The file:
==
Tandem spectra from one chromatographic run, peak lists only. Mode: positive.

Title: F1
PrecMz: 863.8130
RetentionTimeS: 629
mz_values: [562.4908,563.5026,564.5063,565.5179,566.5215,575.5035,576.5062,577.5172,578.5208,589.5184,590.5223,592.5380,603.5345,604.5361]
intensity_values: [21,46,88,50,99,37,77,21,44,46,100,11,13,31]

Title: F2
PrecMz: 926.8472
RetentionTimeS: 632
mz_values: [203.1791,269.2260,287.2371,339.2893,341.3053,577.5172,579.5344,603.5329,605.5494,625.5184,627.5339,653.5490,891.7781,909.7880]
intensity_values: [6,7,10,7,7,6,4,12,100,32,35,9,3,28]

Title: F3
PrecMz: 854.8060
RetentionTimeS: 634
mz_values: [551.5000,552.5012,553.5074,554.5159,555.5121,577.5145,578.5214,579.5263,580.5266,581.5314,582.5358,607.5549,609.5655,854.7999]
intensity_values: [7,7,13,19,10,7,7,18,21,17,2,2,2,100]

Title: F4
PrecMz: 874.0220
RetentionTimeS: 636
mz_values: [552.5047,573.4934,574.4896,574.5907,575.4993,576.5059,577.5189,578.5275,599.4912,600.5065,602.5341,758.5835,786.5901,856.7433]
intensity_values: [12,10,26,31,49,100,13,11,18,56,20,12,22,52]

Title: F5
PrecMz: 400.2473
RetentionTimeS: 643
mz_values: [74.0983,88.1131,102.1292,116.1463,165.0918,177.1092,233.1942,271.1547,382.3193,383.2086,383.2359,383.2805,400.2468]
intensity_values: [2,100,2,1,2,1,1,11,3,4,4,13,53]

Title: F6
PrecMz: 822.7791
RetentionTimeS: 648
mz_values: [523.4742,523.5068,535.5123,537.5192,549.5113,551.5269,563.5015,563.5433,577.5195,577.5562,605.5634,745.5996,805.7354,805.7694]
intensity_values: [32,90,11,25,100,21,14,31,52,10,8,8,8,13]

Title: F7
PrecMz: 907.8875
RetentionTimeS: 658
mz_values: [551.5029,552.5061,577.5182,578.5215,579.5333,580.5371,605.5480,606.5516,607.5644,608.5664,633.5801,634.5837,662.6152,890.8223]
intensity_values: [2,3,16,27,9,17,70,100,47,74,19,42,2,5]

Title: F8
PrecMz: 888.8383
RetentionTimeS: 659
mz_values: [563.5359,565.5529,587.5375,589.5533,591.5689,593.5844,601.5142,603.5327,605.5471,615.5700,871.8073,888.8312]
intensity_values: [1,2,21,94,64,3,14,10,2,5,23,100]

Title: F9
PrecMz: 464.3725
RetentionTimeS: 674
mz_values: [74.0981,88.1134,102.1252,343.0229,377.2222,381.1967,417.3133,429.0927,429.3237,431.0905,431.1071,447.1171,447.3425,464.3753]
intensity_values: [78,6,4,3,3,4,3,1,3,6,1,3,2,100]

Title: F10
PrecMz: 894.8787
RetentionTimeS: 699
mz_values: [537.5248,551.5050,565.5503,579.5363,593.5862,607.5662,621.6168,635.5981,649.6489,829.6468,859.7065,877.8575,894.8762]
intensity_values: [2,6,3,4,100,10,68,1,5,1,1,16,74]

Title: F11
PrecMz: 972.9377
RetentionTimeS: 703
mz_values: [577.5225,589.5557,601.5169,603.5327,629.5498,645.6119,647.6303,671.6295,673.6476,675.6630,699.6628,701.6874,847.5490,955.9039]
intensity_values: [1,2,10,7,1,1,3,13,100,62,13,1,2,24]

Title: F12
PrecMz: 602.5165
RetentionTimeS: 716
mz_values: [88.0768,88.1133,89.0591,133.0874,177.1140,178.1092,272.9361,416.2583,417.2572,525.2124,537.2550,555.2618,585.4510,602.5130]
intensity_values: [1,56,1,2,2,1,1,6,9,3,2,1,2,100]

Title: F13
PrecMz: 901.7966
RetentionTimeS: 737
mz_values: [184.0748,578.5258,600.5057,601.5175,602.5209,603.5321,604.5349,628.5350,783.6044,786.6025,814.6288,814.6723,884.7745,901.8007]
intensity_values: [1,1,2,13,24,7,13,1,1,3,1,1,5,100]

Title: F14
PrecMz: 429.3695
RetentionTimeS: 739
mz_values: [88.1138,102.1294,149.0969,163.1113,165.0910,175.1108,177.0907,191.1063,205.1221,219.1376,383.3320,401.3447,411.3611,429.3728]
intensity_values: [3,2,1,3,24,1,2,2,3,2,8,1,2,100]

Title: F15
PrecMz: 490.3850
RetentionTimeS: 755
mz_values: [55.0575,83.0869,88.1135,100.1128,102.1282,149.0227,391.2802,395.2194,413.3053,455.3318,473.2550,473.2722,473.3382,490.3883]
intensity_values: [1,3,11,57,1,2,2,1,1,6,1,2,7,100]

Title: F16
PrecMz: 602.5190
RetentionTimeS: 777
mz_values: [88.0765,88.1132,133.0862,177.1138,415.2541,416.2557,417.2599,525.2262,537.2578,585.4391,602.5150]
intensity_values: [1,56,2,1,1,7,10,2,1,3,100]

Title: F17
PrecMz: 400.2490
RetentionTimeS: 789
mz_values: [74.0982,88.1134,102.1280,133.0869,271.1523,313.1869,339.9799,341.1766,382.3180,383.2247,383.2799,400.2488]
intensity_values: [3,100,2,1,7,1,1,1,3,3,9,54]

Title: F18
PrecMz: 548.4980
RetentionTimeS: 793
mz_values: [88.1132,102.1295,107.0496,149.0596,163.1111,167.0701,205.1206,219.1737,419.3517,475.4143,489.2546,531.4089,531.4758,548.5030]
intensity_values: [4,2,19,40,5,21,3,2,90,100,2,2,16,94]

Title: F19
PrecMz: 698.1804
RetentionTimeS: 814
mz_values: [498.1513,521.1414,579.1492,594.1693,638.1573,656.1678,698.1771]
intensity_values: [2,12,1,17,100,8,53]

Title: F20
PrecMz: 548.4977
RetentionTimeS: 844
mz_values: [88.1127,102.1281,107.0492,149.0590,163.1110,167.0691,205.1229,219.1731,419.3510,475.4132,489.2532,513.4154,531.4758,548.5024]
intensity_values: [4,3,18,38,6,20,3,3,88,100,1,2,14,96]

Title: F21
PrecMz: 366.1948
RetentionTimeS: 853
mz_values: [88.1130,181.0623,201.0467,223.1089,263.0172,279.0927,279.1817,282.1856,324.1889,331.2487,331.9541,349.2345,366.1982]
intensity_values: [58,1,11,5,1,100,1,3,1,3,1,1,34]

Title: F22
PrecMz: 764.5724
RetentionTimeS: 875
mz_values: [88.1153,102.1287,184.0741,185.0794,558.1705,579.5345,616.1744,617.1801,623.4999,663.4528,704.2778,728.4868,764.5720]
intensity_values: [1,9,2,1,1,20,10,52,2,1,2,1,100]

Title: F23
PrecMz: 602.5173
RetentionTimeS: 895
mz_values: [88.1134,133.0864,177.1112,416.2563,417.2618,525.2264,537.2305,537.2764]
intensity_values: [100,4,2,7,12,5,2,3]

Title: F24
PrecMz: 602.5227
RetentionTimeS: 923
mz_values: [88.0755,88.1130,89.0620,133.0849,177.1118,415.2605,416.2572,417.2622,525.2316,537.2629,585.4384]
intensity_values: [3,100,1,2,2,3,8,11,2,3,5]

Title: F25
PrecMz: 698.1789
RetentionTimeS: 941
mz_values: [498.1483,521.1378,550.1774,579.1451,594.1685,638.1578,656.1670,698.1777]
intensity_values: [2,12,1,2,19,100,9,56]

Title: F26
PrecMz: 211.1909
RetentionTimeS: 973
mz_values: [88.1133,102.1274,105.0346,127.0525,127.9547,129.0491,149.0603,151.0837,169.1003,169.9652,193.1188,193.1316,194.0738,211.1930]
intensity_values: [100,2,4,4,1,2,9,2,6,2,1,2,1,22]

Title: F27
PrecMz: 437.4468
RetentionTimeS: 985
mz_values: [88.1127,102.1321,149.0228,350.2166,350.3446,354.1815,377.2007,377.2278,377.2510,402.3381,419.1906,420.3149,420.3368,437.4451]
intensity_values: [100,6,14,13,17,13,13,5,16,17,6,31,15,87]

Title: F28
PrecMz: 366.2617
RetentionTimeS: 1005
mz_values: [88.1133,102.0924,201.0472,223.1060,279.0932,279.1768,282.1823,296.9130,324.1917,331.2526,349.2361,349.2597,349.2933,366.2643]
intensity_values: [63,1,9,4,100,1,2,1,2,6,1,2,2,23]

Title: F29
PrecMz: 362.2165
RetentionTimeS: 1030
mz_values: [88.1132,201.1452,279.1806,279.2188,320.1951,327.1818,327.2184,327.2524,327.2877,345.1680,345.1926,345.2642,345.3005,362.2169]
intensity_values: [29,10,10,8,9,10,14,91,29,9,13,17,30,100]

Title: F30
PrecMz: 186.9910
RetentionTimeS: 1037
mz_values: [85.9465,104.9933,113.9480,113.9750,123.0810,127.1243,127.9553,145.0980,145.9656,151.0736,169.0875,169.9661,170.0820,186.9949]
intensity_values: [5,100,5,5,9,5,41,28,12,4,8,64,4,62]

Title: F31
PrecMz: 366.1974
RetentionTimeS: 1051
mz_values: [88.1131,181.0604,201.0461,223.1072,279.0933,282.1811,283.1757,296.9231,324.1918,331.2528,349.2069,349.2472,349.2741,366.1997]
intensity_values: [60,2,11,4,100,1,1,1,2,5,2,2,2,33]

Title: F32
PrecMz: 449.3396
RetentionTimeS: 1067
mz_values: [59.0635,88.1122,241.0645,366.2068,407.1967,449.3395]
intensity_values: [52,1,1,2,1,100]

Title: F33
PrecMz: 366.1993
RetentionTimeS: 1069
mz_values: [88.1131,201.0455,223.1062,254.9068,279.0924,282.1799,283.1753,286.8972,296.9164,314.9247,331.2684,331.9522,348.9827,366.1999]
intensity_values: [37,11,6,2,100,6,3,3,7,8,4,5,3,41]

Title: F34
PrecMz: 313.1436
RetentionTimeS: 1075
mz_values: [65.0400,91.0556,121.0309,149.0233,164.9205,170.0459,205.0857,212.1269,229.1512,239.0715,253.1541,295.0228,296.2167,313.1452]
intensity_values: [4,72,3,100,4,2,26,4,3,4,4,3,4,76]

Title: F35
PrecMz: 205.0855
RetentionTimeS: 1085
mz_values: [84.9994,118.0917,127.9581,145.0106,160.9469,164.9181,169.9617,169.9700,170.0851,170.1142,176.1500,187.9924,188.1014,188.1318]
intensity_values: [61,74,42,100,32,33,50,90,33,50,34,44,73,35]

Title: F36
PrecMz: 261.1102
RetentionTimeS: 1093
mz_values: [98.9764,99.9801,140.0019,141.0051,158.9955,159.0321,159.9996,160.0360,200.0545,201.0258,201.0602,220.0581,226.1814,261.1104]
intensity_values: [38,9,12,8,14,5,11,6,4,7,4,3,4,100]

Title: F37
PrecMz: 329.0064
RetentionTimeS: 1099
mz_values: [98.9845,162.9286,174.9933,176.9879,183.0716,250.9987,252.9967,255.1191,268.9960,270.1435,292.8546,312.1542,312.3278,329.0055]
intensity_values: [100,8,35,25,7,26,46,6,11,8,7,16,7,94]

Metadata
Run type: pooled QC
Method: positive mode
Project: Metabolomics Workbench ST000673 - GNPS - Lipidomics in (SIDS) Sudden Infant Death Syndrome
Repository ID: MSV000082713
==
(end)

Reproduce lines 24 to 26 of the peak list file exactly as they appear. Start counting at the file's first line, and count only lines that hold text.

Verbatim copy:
RetentionTimeS: 643
mz_values: [74.0983,88.1131,102.1292,116.1463,165.0918,177.1092,233.1942,271.1547,382.3193,383.2086,383.2359,383.2805,400.2468]
intensity_values: [2,100,2,1,2,1,1,11,3,4,4,13,53]